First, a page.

Monday, August 31, 2009

When planning an event, accommodate deaf people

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Community-sponsored events should be made accessible to deaf people who rely on a sign language interpreter to access information on community issues.

Two years ago Woodrow Wilson High School was in the process of being razed and Wilson High Alumni Planning Committee sponsored a walk-in tour of the building and a banquet held on May 25, 2007, for alumni members. Several deaf alumni expressed interest in attending the events as they wished to be part of the celebration and to reconnect with old classmates during their school days. Some deaf requested the services of a sign language interpreter at the banquet because speeches were difficult to lip-read. Hearing students who took American Sign Language (ASL) at Wilson High would have enjoyed putting their basic signing skills into practice if deaf alumni members were in attendance at the 2007 banquet.

An operator-assisted call was made to one of the planning committee members during the second week of May in 2007 to inquire about a sign language interpreter for the banquet. A suggestion was made to have a former ASL student take part in doing the interpreting for free. The call was cut short. I was advised no sign language interpreter would be provided for deaf alumni members and banquet tickets were already “sold out.” However, some former faculty members not involved with the planning committee disagreed and I was advised to try calling again. One call was enough to prevent further problems.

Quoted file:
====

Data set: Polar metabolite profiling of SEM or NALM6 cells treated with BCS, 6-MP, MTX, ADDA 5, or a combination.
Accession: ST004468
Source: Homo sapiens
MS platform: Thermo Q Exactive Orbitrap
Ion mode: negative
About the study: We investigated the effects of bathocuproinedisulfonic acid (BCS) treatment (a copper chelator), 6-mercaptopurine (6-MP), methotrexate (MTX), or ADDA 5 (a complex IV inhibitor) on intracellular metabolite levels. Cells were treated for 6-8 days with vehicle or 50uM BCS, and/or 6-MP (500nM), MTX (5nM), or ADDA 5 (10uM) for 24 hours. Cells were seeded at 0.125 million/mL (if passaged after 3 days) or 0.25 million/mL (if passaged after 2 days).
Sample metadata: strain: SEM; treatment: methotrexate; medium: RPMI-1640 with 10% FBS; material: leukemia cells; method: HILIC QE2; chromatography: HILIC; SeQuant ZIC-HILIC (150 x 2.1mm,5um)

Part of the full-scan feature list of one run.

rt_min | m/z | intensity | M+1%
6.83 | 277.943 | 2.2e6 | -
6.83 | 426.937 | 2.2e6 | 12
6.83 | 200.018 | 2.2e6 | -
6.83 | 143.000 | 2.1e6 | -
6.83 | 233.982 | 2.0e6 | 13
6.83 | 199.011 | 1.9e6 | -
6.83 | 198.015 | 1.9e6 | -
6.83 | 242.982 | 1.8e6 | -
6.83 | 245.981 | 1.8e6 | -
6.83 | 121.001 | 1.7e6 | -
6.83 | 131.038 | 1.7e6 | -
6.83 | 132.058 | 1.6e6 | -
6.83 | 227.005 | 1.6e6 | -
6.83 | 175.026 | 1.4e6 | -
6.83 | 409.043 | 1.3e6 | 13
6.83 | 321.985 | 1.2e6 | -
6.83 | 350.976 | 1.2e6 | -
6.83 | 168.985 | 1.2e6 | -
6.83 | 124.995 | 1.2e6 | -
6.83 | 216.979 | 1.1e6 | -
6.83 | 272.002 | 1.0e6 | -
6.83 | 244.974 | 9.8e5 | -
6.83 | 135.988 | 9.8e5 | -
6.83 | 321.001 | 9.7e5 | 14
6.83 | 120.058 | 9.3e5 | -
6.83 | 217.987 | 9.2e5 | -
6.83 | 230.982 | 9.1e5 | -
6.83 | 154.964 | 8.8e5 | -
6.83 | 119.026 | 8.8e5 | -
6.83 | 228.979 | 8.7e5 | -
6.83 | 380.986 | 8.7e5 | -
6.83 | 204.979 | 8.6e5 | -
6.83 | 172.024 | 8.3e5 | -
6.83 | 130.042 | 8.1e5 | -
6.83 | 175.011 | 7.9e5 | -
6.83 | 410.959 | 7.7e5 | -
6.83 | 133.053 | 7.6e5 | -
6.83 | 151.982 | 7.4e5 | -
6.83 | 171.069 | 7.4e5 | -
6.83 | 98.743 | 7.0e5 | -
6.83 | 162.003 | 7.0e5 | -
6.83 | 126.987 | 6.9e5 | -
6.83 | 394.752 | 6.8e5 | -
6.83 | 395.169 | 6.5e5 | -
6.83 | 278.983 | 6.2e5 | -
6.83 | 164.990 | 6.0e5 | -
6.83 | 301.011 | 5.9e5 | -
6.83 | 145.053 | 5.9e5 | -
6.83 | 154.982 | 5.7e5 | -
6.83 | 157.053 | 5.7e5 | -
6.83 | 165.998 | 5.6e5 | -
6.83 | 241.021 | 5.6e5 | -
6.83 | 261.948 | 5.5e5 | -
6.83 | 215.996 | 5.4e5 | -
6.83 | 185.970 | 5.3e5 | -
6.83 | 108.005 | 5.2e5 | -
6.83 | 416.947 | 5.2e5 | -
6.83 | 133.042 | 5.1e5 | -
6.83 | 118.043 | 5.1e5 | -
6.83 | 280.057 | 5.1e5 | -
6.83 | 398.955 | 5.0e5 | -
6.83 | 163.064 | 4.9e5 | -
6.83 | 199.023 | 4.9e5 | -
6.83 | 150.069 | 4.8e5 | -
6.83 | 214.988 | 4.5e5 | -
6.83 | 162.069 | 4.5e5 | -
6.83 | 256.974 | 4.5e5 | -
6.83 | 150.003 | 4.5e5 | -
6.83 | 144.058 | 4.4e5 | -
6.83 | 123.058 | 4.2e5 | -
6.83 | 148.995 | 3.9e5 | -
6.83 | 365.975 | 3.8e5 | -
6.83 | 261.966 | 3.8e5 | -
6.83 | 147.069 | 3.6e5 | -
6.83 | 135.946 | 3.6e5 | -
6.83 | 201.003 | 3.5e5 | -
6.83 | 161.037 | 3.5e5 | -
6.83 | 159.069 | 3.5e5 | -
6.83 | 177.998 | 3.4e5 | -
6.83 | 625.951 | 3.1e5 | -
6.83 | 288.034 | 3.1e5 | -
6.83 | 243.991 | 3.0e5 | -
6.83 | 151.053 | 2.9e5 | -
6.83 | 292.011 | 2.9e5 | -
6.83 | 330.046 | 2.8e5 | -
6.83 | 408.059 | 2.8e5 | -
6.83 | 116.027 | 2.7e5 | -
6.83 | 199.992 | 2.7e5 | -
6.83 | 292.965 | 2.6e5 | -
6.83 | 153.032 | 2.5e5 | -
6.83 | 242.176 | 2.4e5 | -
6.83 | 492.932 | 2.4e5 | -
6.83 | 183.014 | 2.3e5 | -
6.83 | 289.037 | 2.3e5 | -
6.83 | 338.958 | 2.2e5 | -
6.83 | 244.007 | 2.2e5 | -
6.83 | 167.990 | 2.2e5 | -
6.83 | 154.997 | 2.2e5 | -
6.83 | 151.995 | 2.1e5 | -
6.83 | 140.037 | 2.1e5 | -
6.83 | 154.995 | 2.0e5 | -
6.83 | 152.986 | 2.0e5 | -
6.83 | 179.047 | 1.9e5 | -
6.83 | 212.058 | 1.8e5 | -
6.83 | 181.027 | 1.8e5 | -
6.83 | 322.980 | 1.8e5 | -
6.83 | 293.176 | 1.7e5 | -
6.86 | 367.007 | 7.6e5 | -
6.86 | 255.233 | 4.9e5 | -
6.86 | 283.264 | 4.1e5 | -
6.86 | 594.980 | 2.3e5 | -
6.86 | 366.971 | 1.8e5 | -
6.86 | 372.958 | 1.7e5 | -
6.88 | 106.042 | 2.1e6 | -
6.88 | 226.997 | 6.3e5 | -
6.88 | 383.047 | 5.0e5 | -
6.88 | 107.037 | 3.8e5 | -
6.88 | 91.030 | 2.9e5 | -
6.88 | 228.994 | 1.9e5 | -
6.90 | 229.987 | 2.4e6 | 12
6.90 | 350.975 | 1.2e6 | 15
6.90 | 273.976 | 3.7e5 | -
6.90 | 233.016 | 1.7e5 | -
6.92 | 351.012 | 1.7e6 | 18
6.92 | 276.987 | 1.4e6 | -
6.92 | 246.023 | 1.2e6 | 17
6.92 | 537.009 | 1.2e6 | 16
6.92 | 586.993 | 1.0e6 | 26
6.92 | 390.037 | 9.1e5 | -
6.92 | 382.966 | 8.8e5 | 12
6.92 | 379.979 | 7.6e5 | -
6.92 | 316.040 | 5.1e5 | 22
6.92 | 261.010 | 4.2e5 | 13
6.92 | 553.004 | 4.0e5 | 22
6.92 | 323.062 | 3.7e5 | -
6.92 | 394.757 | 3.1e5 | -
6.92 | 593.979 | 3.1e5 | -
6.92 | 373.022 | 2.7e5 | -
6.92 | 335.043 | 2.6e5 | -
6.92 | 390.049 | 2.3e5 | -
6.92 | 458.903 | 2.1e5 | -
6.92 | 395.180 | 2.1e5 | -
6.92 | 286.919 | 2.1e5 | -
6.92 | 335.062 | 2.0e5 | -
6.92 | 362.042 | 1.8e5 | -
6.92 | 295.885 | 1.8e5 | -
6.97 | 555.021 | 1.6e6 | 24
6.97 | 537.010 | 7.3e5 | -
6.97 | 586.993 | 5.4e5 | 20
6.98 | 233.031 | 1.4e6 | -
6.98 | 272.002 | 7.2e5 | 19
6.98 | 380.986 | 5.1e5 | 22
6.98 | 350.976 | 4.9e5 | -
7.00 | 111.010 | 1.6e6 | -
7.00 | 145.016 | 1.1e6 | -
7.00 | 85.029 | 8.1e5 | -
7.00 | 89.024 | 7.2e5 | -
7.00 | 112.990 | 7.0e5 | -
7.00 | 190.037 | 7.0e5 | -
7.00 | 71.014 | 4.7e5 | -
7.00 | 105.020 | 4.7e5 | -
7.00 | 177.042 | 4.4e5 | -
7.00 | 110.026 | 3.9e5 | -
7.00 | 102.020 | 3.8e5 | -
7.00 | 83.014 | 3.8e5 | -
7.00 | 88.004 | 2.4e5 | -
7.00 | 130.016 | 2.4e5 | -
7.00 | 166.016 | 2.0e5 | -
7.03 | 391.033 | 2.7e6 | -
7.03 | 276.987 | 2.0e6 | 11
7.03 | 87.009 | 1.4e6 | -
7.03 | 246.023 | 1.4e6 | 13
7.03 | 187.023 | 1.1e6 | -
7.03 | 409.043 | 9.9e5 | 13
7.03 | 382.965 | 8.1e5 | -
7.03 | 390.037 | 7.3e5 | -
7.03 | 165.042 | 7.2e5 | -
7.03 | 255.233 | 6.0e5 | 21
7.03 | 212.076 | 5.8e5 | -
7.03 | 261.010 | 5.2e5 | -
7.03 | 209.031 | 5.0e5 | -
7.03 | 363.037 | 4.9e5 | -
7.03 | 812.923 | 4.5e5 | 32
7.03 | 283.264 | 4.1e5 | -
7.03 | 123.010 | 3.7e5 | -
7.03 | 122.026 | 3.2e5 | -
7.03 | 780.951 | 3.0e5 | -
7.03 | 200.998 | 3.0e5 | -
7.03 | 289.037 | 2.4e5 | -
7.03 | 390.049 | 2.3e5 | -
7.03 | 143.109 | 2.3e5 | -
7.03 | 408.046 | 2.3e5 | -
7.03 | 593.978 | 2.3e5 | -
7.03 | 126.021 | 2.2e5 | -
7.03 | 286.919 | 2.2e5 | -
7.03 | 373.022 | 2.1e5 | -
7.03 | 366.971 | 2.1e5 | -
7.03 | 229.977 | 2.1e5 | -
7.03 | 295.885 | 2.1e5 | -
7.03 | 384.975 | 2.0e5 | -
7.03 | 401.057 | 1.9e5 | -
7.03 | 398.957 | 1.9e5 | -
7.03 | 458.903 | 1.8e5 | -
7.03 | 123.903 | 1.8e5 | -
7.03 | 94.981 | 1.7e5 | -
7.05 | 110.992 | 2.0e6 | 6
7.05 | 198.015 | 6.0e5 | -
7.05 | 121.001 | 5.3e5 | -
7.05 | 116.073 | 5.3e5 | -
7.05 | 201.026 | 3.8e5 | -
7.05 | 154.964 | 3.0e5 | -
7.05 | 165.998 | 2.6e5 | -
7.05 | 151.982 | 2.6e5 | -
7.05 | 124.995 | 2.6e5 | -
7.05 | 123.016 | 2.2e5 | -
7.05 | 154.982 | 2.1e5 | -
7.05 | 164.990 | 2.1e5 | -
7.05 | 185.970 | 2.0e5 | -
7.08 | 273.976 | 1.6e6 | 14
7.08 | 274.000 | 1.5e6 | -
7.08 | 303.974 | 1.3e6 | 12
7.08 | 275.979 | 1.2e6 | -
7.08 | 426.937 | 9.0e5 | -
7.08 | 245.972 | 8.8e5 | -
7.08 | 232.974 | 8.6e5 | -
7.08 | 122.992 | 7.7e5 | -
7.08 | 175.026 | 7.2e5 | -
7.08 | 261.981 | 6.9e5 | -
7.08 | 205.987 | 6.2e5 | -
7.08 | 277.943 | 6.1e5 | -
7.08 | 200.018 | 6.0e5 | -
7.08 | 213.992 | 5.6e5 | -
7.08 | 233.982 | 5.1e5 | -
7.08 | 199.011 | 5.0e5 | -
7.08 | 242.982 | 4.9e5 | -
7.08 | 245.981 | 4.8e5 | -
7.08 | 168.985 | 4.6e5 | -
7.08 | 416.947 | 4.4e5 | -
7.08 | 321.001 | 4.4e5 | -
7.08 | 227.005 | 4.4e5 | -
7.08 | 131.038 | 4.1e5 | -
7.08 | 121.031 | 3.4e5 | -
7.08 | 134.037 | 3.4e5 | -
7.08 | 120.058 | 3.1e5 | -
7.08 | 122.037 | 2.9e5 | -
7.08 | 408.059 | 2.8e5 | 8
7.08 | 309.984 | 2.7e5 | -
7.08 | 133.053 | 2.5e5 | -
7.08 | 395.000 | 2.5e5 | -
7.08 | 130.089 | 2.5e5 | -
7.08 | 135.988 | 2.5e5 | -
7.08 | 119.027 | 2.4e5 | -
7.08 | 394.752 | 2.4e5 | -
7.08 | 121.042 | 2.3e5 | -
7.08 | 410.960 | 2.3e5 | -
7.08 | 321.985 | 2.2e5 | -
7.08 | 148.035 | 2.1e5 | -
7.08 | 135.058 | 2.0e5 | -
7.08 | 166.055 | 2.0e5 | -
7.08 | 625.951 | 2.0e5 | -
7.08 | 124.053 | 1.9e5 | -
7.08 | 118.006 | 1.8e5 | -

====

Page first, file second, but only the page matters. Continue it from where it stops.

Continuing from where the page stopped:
Recently, alumni members of the Wilson High Planning Committee sponsored a scholarship banquet and about 300 attended. Deaf alumni members dropped the idea of attending the second banquet. They knew they would not succeed getting an interpreter this time. They felt the planning committee failed to understand their rights under The Americans with Disabilities Act of 1990 (ADA).

Wilson High’s Deaf Program survived for 45 years before it phased out in 2000. Its older deaf graduates had the best teachers who trained them well to lead productive lives. They long for a return to Youngstown; however, most deaf alumni living in other states agree that our city is still in the ancient ages when it comes to advanced communication technology and resources made available for our deaf community.